Do you allow your characters to dictate their paths or do you plot out everything?
It’s funny; I started plotting everything that would happen to Sarah, Penny, and Esme, but a few chapters in, they all started doing exactly what they wanted. For example, in the beginning, I created Sarah as a 20-something version of me. But soon enough, she took on a life of her own. Her independence from me was further cemented when a woman in one of my writing classes completely disagreed when I said that Sarah was a version of me. “There’s no way Sarah is you,” she said, as emphatically as I’ve heard anyone say anything. “She is way cooler than you are.”
Does research play a big part in your writing schedule?
Yes. Absolutely. I feel like a third of my time and energy is directed toward research.
Are there any other works in progress that you’d like to hint about?
I am currently working on A Glass of Oil about a mother, daughter, and grandmother struggling with their relationships with each other and their phases of life. It is only through cooking their traditional family recipes together and their involvement with the workers and residents of an assisted living facility that they heal their relationships and move forward together into a more positive future.
If your favorite author (past or present) invited you for dinner to discuss writing, who would that be, and what one question would you ask him/her?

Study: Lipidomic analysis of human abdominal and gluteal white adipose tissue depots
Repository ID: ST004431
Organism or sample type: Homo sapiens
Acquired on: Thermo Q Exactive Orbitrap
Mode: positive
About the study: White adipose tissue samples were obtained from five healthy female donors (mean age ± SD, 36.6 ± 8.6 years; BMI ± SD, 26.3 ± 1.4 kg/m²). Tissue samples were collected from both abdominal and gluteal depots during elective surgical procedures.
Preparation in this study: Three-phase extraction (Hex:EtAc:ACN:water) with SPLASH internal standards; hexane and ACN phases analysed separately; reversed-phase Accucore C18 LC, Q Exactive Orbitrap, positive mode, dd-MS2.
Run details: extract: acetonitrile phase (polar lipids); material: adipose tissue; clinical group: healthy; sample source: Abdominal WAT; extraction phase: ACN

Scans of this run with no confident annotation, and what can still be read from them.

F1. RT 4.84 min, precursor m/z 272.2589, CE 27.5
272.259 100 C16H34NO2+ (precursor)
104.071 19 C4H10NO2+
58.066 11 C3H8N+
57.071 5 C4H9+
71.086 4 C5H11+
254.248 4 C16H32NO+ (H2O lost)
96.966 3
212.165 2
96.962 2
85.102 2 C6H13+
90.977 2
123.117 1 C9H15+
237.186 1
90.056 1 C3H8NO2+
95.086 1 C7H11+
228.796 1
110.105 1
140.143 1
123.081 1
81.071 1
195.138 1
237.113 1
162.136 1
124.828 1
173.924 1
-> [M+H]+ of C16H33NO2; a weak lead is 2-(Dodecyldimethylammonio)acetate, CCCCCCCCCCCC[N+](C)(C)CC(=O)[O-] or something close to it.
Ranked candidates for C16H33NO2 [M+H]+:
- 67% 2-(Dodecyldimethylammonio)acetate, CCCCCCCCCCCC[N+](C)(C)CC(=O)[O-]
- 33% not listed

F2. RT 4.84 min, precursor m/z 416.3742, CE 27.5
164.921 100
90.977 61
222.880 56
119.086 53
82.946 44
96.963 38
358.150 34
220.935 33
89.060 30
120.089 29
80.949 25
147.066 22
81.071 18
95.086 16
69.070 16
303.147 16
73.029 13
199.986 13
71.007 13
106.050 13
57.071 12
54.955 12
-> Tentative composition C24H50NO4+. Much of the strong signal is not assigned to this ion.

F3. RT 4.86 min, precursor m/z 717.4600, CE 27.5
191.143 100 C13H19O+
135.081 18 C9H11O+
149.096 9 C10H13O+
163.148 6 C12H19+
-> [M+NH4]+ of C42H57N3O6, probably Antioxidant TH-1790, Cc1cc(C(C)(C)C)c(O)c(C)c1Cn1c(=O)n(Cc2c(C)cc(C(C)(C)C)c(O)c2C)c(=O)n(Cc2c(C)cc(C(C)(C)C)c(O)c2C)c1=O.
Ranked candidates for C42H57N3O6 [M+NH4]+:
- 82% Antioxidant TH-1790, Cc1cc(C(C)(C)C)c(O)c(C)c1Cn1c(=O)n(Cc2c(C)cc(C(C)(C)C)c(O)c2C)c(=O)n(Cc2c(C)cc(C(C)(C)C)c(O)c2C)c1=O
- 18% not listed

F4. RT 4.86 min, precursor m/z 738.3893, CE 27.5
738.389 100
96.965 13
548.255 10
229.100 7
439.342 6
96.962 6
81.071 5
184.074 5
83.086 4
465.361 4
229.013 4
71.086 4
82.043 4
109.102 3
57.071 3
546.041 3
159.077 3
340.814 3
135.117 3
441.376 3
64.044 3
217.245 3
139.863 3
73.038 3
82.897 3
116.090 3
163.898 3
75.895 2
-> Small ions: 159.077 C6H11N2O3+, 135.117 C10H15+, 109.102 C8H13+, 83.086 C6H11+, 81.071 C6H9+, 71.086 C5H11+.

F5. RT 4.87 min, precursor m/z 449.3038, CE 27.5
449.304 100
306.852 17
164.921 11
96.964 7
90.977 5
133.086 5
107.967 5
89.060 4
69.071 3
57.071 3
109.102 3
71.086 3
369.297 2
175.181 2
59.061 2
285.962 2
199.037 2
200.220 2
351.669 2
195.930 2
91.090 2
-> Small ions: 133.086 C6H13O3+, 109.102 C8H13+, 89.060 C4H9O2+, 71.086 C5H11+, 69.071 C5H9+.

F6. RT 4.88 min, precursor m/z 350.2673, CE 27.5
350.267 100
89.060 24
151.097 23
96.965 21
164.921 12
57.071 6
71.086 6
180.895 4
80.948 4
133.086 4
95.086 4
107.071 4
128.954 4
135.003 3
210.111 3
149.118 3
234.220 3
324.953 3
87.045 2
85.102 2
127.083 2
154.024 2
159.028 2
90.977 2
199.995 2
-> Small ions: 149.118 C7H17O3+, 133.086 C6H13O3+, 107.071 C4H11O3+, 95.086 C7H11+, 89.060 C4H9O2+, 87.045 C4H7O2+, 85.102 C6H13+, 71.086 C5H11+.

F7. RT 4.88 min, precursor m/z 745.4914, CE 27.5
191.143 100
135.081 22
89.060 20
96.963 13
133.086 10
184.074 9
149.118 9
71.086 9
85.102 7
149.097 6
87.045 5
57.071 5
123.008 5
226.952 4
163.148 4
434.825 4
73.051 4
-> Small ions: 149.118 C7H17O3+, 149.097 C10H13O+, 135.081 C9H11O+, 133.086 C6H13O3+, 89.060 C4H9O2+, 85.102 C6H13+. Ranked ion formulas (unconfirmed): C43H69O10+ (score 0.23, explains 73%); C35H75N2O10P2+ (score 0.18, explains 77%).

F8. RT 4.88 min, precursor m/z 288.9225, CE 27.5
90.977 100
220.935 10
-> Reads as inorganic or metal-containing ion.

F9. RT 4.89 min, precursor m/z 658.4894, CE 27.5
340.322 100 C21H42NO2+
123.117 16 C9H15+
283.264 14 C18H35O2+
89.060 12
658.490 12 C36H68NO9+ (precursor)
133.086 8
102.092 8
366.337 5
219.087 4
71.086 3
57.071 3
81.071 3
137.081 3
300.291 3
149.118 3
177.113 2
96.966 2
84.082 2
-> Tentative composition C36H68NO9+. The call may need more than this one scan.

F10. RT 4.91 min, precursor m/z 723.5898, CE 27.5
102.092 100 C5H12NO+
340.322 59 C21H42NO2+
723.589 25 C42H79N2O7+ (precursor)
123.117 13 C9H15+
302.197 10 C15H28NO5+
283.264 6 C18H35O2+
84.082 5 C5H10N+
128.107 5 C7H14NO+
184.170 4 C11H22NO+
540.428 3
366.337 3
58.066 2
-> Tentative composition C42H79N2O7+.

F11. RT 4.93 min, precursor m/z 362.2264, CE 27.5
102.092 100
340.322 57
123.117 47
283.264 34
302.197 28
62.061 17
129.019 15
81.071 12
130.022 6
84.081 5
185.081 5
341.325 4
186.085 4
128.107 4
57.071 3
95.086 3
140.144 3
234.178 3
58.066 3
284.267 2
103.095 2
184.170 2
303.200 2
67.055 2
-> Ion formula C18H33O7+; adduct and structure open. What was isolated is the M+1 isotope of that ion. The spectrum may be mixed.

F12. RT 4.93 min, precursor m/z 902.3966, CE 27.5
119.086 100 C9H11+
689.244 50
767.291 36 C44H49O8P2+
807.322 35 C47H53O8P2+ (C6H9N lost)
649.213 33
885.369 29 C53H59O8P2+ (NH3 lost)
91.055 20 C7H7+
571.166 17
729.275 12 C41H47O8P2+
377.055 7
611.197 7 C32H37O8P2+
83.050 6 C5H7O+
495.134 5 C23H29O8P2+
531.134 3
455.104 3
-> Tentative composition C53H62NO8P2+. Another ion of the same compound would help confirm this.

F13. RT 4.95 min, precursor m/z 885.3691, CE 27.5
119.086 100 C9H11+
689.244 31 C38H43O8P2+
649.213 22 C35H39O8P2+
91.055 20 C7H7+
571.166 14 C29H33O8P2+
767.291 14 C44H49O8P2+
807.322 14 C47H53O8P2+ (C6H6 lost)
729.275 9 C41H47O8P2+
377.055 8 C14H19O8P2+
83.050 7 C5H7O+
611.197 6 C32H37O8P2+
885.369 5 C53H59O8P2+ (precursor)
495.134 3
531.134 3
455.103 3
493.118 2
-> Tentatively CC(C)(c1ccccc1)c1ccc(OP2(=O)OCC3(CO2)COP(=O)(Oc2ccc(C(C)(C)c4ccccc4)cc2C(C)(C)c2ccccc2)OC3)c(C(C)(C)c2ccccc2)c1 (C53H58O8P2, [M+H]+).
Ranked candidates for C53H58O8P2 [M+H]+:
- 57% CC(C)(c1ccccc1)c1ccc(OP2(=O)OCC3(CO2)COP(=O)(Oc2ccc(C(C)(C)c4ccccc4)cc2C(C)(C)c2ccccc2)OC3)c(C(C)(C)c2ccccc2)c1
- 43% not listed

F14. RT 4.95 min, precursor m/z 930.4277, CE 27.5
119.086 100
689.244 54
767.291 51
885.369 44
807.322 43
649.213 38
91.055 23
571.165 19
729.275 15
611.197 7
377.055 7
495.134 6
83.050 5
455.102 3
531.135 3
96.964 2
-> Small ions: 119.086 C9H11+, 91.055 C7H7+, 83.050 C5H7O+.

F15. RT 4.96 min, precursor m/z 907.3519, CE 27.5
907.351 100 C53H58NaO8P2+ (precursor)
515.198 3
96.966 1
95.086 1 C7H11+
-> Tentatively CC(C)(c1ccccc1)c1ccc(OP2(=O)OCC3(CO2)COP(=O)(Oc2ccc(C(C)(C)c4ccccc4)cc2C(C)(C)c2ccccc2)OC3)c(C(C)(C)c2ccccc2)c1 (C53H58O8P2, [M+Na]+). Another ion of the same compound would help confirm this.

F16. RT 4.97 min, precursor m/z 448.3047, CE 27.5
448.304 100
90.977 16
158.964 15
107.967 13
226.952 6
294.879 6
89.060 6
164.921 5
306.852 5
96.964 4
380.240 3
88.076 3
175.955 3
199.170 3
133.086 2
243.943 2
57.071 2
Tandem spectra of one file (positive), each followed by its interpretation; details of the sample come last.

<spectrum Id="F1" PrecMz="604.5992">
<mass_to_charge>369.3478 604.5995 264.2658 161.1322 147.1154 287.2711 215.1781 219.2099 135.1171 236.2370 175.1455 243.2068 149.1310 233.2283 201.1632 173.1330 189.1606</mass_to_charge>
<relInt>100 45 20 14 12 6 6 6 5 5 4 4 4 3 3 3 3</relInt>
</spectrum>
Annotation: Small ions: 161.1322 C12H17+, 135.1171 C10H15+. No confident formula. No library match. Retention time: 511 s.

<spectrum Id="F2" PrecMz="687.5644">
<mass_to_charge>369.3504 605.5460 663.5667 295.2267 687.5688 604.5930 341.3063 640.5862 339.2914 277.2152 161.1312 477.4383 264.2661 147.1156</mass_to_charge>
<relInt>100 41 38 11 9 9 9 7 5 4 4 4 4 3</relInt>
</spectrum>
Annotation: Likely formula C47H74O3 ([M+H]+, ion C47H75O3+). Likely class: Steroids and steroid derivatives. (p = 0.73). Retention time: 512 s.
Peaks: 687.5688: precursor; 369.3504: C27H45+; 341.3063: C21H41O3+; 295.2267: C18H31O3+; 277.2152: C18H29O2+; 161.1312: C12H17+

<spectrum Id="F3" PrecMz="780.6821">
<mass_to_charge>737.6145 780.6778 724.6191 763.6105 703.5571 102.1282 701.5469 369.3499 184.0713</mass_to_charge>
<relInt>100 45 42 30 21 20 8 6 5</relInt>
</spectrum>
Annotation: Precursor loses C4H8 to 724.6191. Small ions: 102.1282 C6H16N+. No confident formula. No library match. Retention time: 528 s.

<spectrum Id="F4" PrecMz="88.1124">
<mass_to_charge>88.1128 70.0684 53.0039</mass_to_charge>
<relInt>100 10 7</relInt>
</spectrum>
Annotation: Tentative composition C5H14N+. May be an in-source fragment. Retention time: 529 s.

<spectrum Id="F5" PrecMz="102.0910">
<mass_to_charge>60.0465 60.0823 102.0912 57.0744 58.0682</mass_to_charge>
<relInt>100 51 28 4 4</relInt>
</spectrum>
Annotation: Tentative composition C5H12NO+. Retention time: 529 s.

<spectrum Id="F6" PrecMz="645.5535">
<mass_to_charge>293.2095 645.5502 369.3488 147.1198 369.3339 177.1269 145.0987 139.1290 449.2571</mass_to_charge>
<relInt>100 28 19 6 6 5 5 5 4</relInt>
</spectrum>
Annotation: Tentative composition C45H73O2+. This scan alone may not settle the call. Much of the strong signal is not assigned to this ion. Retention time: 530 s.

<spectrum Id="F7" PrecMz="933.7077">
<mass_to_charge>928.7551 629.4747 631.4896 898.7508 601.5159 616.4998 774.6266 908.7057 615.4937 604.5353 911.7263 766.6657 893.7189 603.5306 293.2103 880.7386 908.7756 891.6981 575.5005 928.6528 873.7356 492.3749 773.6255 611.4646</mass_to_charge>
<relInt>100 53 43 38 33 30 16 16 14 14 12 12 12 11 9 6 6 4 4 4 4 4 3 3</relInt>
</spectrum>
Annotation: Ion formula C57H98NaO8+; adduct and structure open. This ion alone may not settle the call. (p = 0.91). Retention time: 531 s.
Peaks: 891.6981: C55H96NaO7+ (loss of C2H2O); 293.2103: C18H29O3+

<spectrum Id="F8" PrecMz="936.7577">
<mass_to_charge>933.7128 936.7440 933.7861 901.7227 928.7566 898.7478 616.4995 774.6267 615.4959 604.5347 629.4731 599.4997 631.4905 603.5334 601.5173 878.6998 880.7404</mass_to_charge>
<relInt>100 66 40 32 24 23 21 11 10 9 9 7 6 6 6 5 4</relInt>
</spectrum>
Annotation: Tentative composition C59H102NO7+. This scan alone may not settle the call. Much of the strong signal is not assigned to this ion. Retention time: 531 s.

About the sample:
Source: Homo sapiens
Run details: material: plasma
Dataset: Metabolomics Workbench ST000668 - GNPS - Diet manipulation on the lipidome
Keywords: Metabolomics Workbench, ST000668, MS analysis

Gosh, that’s a tricky question. But I think that Mikhail Bulgakov would be a riveting dinner companion. I’m dying to know how he came up with The Master and Margarita. By the way, I had dinner with Dominick Dunne once, and he was one of the most fascinating people I’d ever met. Recently, I had the honor and pleasure of meeting Gish Jen; she is remarkable. So smart, funny, warm, and interesting.
What wise words of wisdom would you give up-and-coming new writers?
Don’t Give Up. You only need one person to believe in you—in addition to yourself. Thank you, Lea!
No, thank you, Cara, for giving me the opportunity not only to interview you, but also the pleasure of reading your novel. Absolutely fell in love with your characters, Sarah’s situations, and going back in time to relive that era. A must read!
Here’s a peek at the back cover blurb:
After a soul-crushing stint at music school, Sarah Mandelbaum thinks her star is finally on the rise when she’s recruited by the fabulous Fiona Campbell for a top spot at high-fashion Sophistiquée magazine.
But almost as soon as she slips into her first pair of stilettos, Sarah realizes that between the plotting and scheming of the industry’s Fashion Flamingos and outrageous demands from Sophistiquée’s creative director Henri-François Bernard, her fall is imminent. Caught between the need to pay off her staggering student loans and the struggle to regain her self-confidence, Sarah seems completely stuck between that proverbial rock and a hard place.
But with the help of a tattooed guitar teacher, a statuesque Southern pastry chef, 90-lb financial analyst with anger management issues, and a rockstar muse, she discovers the true path to her return. The question is: Will she take it?
To purchase the novel, link here.